Born January 11, 1953;

Died November 2, 2020.

JOHN Sessions, who has died suddenly from a heart attack aged 67, was an actor of huge intelligence. This was clear early on from his regular appearances on both the TV and original radio version of Whose Line is it Anyway? (1988). Here, his mercurial facility for comic improvisation was laced with a razor-sharp largesse that might see him join the dots between a series of seemingly free-form cultural references, classical allusions and literary quotations.

His talent for mimicry had already been a gift for two series of the original Spitting Image (1986), where he voiced puppets for Laurence Olivier, Norman Tebbit, Prince Edward and many others. He later did something similar, albeit in the flesh this time, in Stella Street (1997), based around a suburban corner shop inexplicably run and frequented by celebrities. Here, Sessions played exaggerated versions of the likes of Al Pacino, Joe Pesci and a magnificently camp Keith Richards.

His inherent gravitas born of his early ubiquity lent itself naturally to Shakespeare. On screen, he appeared as Macmorris in Kenneth Branagh’s Henry V (1989), Philostrate in Michael Hoffman’s A Midsummer Night’s Dream (1999) and Salerio in Michael Radford’s The Merchant of Venice (2004).

Inbetween numerous guest appearances on TV panel shows, QI and Have I Got News for You?, Sessions’s increasing elder statesman status allowed him to play a series of real-life characters. In 1993, He was James Boswell to Robbie Coltrane’s Samuel Johnson in John Byrne’s TV film, Boswell & Johnson’s Tour of the Western Isles, and he went on to play two very different British Prime Ministers. In Made in Dagenham (2010) he was Harold Wilson, and he played Edward Heath in Margaret Thatcher biopic, The Iron Lady (2011).

It was in his assorted one-man shows on stage and screen saw Sessions fly without a safety net. His first solo breakout came in the mid 1980s with Napoleon, which saw him play the West End. In this and his at times brilliantly inventive solo TV shows that followed, he dazzled. His talent had been nurtured early on by the maverick theatre director Ken Campbell, who is quoted in Michael Coveney’s biography of Campbell, The Great Caper, as saying that "If Billy Connolly was Lenny Bruce and had an MA in literature, he’d begin to look like John Sessions".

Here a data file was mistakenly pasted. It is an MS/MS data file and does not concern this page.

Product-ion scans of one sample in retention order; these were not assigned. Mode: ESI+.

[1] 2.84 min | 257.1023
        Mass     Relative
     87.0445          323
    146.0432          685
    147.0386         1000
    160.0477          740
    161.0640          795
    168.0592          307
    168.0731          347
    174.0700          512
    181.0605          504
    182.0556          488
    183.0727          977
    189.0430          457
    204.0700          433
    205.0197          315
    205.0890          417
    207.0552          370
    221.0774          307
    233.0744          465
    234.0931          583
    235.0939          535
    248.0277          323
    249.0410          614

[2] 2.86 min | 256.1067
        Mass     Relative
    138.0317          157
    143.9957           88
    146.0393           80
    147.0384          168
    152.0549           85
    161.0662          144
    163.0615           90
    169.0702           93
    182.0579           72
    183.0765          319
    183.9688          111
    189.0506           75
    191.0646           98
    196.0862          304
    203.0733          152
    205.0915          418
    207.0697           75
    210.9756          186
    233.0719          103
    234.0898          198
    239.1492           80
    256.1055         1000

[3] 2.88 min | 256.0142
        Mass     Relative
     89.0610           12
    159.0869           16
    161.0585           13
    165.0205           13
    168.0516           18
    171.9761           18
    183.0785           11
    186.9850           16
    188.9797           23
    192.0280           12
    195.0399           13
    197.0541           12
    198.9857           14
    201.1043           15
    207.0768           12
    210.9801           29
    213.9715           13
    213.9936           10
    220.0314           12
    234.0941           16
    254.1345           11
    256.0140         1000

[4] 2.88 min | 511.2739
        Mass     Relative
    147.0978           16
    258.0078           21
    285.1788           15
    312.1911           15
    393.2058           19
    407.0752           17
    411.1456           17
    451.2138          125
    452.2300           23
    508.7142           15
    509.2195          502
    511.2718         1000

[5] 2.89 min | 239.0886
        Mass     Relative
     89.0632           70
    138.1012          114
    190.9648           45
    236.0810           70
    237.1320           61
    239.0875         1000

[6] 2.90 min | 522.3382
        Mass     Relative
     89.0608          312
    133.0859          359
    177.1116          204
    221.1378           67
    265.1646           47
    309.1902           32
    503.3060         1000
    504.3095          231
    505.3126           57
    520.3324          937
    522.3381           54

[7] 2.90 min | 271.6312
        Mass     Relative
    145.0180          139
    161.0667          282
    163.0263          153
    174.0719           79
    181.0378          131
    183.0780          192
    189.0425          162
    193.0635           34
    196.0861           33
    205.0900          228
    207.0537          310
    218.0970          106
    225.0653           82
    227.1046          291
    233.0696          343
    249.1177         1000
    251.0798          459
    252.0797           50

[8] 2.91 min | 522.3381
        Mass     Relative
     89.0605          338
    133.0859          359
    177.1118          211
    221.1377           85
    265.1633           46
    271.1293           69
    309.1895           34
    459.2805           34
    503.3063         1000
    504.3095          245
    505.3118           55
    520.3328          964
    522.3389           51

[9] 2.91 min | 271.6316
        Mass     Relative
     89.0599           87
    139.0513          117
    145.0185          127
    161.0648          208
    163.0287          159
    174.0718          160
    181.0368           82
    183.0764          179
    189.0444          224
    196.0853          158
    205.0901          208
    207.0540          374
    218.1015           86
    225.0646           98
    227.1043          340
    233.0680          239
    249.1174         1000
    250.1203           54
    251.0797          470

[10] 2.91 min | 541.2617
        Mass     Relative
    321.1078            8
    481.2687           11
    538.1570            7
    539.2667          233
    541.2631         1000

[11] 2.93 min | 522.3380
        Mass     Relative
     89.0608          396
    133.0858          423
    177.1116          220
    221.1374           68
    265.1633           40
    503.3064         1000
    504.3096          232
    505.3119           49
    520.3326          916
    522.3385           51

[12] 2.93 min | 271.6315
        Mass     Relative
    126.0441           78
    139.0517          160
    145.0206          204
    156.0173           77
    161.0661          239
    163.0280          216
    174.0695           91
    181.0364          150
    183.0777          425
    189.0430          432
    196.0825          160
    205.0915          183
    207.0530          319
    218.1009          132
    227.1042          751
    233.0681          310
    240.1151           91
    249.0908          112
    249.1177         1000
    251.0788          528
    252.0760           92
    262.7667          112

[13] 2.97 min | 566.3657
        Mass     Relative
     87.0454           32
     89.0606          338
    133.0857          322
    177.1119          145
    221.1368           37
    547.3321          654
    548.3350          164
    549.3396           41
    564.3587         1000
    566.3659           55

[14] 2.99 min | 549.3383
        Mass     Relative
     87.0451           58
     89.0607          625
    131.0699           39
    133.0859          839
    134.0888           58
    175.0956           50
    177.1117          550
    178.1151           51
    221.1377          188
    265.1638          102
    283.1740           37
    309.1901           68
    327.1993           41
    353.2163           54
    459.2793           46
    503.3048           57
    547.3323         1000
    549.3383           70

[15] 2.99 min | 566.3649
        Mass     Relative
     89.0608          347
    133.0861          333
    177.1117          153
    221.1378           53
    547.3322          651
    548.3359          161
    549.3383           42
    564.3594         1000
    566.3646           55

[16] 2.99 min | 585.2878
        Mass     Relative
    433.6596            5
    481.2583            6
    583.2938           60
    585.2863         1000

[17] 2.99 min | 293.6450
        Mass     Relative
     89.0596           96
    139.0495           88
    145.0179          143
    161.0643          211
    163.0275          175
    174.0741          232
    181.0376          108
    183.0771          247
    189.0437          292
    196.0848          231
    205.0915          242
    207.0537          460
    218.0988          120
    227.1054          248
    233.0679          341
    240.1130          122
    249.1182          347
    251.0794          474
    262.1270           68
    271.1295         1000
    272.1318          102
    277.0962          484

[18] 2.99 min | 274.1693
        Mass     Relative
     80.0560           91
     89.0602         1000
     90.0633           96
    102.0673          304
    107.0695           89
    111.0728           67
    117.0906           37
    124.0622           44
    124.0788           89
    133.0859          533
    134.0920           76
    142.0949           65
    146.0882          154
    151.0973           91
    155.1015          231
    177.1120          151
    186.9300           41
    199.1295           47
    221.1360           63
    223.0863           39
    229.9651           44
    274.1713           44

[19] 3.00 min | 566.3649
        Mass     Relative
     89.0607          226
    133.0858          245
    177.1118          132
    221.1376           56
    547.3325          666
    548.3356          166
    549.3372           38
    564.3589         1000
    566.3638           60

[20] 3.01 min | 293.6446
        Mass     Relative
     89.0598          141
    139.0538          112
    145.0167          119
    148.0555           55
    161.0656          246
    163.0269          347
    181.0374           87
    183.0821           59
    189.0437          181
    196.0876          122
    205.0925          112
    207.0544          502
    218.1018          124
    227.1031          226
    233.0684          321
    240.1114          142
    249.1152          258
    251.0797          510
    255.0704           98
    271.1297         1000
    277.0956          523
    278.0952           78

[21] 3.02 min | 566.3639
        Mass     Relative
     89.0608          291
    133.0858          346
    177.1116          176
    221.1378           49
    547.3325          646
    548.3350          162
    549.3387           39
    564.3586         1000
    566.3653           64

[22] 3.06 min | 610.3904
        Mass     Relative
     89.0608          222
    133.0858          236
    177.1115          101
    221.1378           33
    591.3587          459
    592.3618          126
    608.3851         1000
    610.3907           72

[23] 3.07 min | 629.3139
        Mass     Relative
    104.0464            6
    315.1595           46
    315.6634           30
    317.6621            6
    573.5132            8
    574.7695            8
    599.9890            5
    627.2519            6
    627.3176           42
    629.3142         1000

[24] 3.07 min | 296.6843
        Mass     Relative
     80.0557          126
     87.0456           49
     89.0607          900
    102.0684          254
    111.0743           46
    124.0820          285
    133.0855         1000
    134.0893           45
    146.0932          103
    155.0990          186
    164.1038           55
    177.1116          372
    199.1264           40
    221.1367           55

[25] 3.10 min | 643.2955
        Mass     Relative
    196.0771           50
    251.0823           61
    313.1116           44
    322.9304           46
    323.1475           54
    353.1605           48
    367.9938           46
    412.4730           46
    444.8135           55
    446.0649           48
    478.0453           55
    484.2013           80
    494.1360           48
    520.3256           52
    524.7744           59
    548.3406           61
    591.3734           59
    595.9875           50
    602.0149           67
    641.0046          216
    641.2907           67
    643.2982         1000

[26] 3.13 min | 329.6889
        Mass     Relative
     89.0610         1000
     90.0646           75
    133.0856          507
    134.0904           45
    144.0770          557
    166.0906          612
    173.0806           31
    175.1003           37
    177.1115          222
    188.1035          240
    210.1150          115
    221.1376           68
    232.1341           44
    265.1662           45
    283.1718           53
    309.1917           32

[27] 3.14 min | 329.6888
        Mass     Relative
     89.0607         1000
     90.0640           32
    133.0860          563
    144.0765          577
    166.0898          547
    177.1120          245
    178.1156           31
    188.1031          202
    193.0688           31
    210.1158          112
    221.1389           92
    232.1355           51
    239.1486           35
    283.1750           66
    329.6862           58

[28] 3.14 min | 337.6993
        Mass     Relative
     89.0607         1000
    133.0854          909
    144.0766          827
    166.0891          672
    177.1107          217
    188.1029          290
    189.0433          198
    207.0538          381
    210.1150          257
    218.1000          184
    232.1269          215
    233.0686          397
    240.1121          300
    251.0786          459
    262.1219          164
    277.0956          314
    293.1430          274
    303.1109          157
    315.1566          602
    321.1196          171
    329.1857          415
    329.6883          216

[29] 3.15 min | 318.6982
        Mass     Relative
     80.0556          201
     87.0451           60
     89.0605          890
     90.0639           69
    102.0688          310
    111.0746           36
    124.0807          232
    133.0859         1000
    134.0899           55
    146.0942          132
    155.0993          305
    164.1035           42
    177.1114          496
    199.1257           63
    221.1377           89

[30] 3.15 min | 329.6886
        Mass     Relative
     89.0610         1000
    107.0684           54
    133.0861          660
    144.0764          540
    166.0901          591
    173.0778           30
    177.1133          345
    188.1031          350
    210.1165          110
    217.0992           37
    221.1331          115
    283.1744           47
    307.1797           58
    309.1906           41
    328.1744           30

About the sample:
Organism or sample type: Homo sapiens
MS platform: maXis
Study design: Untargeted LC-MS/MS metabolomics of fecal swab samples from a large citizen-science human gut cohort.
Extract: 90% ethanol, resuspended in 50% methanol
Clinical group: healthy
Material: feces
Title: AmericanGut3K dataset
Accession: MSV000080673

Others saw Sessions as too clever for his own good. Even on Spitting Image, Sessions was the only mimic to receive his own puppet, in which he was cast as Branagh and Emma Thompson’s pet cat, at one point disappearing up his own behind. It was a suitably clever parody that even Sessions could appreciate.

Sessions was born John Gibb Marshall in Largs, Ayrshire, but moved with his family to Bedford, in England, when he was three years old. He went to Bedford Modern School and Verulam School, St Albans before studying English Literature at the University College of North Wales in Bangor. It was here he started performing one-man comedy shows before he moved to Hamilton, Ontario, in Canada for what he described as an unhappy time studying for an uncompleted PhD on John Cowper Powys.

Sessions went to RADA, where his student contemporaries included Branagh and Douglas Hodge. Sessions wrote to Campbell, who took him to Liverpool, where he appeared in improvised revues. Campbell toughened Sessions up by having him play venues ranging from tough Toxteth pubs to Greenham Common women’s peace camp.

By the time he performed Napoleon, on the West End, Sessions was seemingly ready for anything. A bout of stage fright in 1995 whilst appearing in My Night With Reg, however, kept him away from live performance for almost two decades, before he returned in 2013 in William Boyd’s play, Longing. In interviews at the time, Sessions declared his distaste for both Scottish independence and the EU, and declared himself a supporter of UKIP.

Latterly, Sessions appeared in the big-screen adaptation of Irvine Welsh’s novel, Filth (2013). There were a couple of episodes of Outlander (2014), and a brilliantly gnomic turn as actor Arthur Lowe in We’re Doomed! The Dad’s Army Story (2015), a TV drama about the creation of the classic 1960s and 1970s sitcom.

As captivating as these late period flashes of comic genius remain, it is Sessions’ early flourish of unabashed intellectual artistry that remains embedded in the culture that his work was so deeply rooted in.

“I’m not clever,” he once said. “I’ve just read a lot of books.”